Where to Stay
What to Do
Marloth Nature Reserve is named after the pioneer botanist who, together with a deputation of Swellendam residents, petitioned the Minister of Lands and Forestry in 1928 to set aside part of the mountain as a nature reserve. During 1981, the reserve was enlarged to include the rest of the State Forest and the Swellendam hiking trail was opened.
The reserve’s vegetation is predominantly mountain fynbos, with patches of forest. There are several species of protea and more than 25 species of erica, most of which flower in November. Marloth, like the rest of the southern Cape, has hot summers and cold winters. The higher mountain peaks are occasionally dusted in snow during the cold winter months.
To find out more, download the Marloth Nature Reserve brochure and map.
How to get there
From Cape Town: Take the N2 highway towards Swellendam. Just past Swellendam, turn left onto the R60 and then follow signs for Marloth Nature Reserve. Turn right at the signpost and travel about 3km until you reach the reserve gates. There is a short amount of gravel road, approximately 1.2km long, leading up to the reserve gates. The route from Cape Town is about 220km and will take about two and a half hours.
GPS: 33 57 56.16 S 20 23 31.2 E
Office hours: 07h00–16h00
Please report to reception on arrival. Check-in times for overnight guests, strictly 14h00 to 16h00. Note that the Covid-19 related check-in takes at least 15 minutes per guest group. Late arrivals will not be accepted.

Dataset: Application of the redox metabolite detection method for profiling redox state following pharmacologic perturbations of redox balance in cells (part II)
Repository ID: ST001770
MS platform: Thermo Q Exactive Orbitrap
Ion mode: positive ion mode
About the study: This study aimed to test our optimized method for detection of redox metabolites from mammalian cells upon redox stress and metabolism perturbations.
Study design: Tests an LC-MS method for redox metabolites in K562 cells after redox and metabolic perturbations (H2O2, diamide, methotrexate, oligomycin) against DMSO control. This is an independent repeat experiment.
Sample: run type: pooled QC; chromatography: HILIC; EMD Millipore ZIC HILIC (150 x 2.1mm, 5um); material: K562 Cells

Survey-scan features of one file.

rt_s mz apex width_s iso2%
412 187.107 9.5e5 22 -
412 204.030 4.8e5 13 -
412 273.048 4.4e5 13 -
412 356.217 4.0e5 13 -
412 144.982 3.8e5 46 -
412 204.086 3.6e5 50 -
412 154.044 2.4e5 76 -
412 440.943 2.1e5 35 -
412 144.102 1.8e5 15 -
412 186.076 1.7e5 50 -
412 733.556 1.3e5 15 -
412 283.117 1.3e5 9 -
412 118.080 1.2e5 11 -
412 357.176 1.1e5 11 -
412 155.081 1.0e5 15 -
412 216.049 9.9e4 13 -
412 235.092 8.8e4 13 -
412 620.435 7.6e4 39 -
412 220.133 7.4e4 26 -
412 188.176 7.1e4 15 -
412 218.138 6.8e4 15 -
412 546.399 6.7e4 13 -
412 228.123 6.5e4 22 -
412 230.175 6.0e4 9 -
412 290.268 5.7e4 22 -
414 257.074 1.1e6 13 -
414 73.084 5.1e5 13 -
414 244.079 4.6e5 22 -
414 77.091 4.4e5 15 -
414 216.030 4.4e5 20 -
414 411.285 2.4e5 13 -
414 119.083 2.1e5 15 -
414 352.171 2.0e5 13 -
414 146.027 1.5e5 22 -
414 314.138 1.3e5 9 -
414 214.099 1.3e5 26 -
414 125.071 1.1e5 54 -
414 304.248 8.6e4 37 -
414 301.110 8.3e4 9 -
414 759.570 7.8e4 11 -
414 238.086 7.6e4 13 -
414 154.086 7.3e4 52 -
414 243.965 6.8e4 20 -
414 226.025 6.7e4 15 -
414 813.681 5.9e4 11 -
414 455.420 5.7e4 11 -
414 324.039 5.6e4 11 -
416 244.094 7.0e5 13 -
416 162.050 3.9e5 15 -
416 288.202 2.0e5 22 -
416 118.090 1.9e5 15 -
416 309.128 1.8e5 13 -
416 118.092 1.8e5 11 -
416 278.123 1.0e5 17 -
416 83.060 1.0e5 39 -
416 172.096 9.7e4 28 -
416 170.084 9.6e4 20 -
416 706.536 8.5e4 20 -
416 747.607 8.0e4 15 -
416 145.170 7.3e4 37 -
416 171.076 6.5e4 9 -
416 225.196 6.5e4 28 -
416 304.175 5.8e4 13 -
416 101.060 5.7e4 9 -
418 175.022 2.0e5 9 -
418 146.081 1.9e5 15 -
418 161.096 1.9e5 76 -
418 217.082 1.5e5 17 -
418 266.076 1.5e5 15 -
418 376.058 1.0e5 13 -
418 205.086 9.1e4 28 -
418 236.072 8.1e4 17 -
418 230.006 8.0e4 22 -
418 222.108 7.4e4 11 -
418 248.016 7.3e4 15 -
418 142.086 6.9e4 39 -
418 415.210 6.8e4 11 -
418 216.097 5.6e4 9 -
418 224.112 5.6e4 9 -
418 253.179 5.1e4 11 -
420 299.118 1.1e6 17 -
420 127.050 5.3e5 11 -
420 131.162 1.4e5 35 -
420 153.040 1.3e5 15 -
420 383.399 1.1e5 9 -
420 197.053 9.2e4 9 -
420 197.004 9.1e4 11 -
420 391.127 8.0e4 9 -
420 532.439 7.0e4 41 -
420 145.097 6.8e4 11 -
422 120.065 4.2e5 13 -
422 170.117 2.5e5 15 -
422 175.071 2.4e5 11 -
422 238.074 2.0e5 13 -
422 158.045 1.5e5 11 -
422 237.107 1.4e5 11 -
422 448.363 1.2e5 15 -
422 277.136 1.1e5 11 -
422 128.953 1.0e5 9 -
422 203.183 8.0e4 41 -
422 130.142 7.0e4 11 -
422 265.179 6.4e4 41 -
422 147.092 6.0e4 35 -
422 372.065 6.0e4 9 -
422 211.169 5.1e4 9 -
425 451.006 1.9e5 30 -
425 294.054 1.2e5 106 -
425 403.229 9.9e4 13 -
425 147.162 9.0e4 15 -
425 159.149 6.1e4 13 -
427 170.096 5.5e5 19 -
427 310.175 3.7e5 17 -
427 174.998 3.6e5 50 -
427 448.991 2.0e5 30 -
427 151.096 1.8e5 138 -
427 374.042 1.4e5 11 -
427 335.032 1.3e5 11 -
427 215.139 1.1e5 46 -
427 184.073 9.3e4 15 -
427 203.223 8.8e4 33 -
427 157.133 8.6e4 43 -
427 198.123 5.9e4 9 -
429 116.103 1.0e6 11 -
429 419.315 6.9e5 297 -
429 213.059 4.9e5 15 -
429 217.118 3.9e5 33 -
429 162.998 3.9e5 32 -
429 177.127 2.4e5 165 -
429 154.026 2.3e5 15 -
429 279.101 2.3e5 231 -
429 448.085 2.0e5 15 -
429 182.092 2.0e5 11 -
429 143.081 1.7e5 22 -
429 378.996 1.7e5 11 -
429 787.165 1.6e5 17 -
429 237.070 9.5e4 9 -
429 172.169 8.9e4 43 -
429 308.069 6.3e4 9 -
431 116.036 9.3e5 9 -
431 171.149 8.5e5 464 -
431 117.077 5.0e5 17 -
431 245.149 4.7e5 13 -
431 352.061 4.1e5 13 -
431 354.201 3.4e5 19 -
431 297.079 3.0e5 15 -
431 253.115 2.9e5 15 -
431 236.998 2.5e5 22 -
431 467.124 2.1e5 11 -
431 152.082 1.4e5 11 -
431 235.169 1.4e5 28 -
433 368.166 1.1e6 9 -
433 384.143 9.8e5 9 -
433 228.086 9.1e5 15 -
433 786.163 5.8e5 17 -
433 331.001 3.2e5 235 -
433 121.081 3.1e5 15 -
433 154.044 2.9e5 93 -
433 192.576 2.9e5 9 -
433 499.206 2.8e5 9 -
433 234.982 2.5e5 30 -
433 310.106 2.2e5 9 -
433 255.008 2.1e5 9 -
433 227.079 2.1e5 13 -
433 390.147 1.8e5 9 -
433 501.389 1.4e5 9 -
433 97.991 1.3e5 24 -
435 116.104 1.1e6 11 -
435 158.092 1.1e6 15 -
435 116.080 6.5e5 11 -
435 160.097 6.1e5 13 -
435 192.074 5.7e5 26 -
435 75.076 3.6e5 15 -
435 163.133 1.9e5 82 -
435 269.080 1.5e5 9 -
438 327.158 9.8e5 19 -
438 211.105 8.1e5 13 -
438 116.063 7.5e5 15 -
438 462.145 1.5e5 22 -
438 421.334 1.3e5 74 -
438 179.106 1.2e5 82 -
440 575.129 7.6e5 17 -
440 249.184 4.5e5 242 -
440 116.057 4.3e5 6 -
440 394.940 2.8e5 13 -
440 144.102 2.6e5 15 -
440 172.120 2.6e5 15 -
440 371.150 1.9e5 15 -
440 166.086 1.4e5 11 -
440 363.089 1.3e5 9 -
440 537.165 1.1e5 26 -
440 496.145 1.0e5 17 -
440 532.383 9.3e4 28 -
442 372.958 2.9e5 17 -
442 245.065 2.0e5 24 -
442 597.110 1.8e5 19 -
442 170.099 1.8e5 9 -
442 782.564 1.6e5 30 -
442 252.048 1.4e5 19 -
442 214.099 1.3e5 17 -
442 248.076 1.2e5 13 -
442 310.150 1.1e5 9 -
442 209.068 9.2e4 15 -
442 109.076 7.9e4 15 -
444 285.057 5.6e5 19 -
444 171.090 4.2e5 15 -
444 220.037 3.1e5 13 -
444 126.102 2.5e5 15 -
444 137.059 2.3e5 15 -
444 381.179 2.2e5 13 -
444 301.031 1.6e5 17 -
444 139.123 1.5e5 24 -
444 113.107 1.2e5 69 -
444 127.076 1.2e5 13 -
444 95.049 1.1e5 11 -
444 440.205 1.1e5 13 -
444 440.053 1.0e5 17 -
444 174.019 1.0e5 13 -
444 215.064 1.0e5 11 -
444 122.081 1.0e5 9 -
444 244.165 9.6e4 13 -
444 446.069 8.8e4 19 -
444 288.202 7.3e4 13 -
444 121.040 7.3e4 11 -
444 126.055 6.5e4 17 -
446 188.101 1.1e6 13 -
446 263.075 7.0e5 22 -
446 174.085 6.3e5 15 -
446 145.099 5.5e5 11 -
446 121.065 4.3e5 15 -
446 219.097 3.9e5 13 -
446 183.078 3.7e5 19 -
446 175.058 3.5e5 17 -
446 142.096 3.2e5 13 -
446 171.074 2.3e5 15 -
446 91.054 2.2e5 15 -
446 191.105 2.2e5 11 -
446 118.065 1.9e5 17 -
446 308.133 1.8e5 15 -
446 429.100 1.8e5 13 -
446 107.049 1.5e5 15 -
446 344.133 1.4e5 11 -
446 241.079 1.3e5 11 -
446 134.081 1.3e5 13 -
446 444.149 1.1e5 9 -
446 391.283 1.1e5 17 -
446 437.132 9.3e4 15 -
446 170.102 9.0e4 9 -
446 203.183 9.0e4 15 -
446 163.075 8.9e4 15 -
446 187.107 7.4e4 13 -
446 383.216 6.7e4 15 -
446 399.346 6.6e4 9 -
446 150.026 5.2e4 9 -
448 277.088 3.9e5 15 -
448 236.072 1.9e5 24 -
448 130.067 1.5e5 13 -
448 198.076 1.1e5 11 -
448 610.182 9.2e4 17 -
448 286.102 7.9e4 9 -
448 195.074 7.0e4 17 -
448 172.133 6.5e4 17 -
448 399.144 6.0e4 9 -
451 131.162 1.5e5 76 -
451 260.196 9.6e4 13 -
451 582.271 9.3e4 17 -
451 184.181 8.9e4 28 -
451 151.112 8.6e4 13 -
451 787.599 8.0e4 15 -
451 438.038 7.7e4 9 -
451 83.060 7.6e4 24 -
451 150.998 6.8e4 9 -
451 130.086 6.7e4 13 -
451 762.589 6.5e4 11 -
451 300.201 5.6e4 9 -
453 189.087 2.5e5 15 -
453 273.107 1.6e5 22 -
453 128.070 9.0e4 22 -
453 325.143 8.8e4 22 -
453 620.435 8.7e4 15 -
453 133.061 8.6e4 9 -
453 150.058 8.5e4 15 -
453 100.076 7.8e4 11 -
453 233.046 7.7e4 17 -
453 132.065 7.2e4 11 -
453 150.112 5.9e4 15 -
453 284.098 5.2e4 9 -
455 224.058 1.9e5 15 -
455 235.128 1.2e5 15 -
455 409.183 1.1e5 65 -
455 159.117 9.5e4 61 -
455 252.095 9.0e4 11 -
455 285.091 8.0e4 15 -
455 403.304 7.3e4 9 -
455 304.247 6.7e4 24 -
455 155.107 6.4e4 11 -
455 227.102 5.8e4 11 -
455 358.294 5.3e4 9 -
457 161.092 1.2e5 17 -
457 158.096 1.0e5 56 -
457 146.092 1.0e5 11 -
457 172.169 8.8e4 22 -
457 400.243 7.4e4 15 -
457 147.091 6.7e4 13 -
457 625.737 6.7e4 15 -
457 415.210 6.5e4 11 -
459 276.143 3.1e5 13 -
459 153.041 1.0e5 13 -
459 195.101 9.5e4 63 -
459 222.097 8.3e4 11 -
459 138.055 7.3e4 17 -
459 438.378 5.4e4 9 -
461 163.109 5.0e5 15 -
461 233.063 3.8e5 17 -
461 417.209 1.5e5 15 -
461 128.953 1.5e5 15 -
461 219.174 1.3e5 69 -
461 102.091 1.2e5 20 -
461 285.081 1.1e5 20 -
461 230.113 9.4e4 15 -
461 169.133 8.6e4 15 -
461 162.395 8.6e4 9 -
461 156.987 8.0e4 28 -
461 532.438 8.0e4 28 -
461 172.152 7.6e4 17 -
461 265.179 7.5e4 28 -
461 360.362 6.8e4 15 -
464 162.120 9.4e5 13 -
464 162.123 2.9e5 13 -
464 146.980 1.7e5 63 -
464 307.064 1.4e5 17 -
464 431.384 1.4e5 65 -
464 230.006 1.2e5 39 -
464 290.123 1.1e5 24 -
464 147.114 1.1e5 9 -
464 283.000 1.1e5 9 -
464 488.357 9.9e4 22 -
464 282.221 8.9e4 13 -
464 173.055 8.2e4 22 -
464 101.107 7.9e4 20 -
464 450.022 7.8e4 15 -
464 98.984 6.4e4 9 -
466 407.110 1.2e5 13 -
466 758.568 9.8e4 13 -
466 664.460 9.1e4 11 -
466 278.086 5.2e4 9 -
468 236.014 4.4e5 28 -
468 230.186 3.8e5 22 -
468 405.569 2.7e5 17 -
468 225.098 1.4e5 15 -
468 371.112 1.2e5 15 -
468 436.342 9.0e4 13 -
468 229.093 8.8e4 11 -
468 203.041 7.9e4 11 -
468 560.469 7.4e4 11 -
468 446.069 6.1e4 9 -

Tel: +27 (0)28 514 1410
Emergency tel: +27 (0)82 496 2450
Accommodation and permit bookings Tel: 087 087 8250
655 to 1300 per night
Day Access = R50; Overnight fee = R40
Day Access = R30; Overnight fee = R20
Marloth Nature Reserve Filming
The floral diversity of Marloth Nature Reserve is unmatched across the Western Cape and the fact that it is named after a pioneering botanist says much about the vegetation in this 14 123 hectares of pristine mountain tract.
As a filming location, this area consists mostly of mountain fynbos, including several species of protea and more than 25 varieties of erica. Patches of afromontane forest are also existent in the valleys and gorges of the reserve.
World Ranger Day
World Ranger Day is celebrated worldwide on July 31st to commemorate Rangers killed or injured in the line of duty and to celebrate the work that rangers do to protect the planet’s natural treasures and cultural heritage. The day allows us to reflect on the courage and sacrifices rangers must make to ensure that the conservation of our biodiversity is preserved for future generations.